Serial femtosecond crystallography (SFX) is a powerful technique that uses X-ray free-electron lasers (XFEL) to determine structures of biomolecular complexes. Specifically, it benefits the study of atomic resolution structures of large membrane protein complexes and time-resolved reactions with crystallography. One major drawback of SFX studies with XFELs is the consumption of large amounts of a protein crystal sample to collect a complete X-ray diffraction data set for high-resolution crystal structures. This increases the time and resources required for sample preparation and experimentation. The intrinsic pulsed nature of all current X-ray sources is a major reason why such large amounts of sample are required. Any crystal sample that is delivered in the path of the X-ray beam during its "off-time" is wasted. To address this large sample consumption issue, we developed a 3D printed microfluidic system with integrated metal electrodes for water-in-oil droplet generation to dynamically create and manipulate aqueous droplets. We demonstrate on-demand droplet generation using DC potentials and the ability to tune the frequency of droplet generation through the application of AC potentials. More importantly, to assist with the synchronization of droplets and XFEL pulses, we show that the device can induce a phase shift in the base droplet generation frequency. This novel approach to droplet generation has the potential to reduce sample waste by more than 95% for SFX experiments with XFELs performed with liquid jets and can operate under low- and high-pressure liquid injection systems.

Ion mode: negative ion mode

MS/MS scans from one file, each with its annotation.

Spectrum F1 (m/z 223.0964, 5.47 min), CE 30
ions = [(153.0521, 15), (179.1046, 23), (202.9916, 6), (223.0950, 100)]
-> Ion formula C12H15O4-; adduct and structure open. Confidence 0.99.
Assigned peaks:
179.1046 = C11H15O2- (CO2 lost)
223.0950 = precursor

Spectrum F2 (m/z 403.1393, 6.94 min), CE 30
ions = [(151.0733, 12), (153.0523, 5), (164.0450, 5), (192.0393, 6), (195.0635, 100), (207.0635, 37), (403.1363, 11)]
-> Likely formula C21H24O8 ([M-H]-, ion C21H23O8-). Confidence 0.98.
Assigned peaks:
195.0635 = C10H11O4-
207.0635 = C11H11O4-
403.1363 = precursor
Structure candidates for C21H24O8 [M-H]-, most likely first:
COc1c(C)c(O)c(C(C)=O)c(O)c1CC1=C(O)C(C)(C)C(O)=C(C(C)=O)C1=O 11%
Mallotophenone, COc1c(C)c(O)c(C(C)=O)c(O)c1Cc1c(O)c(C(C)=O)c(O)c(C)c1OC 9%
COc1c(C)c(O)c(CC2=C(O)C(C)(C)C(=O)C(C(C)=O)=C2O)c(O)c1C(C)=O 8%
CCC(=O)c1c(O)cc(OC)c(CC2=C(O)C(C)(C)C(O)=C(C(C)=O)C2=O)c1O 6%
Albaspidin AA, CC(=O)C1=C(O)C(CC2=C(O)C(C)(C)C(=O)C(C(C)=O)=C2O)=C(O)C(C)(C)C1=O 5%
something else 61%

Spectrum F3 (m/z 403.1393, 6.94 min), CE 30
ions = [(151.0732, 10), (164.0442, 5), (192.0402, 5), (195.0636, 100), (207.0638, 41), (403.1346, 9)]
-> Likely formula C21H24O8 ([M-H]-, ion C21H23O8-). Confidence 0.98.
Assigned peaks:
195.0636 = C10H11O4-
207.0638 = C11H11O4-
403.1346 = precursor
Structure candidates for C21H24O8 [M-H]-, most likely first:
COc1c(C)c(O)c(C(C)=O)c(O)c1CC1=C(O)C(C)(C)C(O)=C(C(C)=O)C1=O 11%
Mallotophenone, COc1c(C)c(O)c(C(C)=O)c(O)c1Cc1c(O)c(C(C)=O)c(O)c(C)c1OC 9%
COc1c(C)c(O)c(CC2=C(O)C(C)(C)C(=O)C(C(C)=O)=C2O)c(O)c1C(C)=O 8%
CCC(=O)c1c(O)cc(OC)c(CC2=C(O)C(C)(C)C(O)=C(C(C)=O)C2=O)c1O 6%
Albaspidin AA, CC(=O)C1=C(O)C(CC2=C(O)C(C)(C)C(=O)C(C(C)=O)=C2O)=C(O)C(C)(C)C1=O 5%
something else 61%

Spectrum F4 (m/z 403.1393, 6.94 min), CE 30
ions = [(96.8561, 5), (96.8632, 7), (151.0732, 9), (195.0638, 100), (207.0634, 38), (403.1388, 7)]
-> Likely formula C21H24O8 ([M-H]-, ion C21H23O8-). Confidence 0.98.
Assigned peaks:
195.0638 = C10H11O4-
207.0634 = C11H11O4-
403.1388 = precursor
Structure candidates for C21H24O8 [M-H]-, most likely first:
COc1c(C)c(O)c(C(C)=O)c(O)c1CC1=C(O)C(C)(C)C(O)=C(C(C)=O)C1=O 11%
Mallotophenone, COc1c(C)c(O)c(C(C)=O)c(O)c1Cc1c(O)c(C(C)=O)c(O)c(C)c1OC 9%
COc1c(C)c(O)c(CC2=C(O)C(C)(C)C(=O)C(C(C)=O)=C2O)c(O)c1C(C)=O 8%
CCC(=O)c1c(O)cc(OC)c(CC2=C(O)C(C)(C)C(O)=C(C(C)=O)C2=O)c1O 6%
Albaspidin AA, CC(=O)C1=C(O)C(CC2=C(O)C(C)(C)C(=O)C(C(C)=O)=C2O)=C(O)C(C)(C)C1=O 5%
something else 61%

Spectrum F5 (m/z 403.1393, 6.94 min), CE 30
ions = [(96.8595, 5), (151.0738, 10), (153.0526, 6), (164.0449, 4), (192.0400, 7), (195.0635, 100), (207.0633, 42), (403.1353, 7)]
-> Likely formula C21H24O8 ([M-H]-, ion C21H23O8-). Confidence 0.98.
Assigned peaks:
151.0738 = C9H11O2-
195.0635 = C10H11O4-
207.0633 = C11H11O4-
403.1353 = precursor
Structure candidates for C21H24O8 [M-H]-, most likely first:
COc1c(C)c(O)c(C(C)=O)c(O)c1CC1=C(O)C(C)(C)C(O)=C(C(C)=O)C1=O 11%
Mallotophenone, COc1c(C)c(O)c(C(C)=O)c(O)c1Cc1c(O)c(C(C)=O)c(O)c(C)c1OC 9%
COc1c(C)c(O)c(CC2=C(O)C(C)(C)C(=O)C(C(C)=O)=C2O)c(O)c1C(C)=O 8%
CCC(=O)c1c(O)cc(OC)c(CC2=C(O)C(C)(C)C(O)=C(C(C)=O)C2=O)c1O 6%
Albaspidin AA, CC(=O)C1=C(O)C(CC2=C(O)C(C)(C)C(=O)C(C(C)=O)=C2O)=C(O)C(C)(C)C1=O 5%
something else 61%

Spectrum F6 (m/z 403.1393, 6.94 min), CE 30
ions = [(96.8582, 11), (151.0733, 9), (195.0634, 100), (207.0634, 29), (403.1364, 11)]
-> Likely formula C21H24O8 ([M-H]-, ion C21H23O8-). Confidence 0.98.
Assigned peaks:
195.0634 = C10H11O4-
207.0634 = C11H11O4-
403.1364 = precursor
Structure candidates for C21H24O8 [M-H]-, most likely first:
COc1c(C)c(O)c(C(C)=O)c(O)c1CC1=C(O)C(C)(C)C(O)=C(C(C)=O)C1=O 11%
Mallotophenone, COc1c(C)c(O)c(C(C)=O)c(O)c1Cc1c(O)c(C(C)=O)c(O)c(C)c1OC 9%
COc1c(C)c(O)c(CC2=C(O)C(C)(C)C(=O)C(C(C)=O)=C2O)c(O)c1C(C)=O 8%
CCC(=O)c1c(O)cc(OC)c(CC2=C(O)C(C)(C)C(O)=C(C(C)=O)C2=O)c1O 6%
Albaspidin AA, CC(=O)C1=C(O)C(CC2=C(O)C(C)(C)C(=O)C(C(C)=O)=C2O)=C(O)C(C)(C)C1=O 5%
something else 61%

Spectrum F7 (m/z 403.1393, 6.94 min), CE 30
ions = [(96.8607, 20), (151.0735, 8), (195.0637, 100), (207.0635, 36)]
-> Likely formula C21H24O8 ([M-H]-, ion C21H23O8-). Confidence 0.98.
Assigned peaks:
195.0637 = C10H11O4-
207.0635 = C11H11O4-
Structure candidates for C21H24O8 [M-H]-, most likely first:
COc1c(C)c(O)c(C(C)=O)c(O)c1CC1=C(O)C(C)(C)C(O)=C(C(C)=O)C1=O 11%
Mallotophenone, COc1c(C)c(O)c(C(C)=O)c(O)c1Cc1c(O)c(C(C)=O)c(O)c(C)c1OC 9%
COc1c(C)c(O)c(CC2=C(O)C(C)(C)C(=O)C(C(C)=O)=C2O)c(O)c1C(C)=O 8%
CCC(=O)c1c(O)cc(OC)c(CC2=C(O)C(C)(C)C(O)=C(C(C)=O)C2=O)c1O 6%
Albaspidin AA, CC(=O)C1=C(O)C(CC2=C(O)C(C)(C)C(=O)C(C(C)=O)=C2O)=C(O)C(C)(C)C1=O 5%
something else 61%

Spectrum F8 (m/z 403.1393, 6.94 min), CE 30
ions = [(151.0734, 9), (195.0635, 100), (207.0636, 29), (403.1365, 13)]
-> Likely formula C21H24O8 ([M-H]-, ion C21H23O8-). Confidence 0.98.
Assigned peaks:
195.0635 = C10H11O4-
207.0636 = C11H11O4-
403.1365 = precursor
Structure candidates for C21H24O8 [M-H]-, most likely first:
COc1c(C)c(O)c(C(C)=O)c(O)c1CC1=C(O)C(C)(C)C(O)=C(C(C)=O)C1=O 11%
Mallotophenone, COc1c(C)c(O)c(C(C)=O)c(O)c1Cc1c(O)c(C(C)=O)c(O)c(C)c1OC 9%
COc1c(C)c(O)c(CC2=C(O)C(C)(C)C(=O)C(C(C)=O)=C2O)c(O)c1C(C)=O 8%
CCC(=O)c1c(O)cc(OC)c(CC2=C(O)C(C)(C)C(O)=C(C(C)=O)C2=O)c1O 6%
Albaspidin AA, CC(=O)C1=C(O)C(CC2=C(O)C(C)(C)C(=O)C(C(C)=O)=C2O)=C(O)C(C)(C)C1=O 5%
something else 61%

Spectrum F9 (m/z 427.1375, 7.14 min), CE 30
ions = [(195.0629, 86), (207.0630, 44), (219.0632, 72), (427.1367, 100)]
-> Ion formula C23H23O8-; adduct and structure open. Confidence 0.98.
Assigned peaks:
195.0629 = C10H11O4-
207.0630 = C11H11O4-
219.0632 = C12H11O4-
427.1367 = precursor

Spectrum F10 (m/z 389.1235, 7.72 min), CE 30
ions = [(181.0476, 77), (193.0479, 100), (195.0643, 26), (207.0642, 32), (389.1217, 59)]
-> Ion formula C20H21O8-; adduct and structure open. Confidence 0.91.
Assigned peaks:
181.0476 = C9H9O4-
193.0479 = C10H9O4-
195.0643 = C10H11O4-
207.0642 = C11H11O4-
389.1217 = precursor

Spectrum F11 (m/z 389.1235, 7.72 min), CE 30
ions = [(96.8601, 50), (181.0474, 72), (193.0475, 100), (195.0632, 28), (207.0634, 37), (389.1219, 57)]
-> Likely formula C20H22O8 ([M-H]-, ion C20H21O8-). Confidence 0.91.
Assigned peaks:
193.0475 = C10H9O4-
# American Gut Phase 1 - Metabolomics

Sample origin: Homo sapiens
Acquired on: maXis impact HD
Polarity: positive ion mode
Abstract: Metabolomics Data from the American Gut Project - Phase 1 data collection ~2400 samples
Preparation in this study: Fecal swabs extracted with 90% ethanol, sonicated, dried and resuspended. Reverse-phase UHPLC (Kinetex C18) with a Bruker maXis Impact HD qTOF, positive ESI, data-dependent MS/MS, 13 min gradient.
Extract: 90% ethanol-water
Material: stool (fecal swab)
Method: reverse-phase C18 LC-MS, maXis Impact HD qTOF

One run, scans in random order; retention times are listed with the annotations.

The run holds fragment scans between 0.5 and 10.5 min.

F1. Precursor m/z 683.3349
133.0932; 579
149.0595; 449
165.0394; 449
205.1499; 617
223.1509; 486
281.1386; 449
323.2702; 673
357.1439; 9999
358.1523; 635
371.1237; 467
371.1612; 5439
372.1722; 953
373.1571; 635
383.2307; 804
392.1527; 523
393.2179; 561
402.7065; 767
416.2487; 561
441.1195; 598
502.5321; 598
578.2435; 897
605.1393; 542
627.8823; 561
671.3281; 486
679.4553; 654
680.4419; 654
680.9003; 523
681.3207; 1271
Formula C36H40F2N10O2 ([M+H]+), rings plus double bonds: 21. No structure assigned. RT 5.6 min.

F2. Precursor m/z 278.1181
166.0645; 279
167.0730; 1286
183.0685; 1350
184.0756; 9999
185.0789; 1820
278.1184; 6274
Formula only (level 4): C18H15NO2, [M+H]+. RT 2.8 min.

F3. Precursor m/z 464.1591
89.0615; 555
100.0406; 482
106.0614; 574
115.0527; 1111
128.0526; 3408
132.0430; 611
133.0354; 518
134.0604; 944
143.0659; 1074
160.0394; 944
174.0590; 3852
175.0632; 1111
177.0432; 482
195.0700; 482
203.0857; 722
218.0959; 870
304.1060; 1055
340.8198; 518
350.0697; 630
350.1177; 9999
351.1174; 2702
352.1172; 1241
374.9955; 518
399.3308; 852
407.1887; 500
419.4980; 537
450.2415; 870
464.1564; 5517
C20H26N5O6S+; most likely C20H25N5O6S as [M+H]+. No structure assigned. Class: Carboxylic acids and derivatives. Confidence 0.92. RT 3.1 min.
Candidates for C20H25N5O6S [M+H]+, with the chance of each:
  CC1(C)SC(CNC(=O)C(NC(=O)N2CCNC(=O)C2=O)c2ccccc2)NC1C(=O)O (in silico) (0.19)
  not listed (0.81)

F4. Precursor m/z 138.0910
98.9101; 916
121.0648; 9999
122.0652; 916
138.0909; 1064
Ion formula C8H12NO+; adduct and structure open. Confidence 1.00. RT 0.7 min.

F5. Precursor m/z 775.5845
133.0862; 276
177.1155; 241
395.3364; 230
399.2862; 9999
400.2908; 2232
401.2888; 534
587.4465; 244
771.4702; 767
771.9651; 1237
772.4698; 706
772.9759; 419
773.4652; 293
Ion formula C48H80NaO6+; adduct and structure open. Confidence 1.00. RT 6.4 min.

ASJC Scopus subject areas
- Analytical Chemistry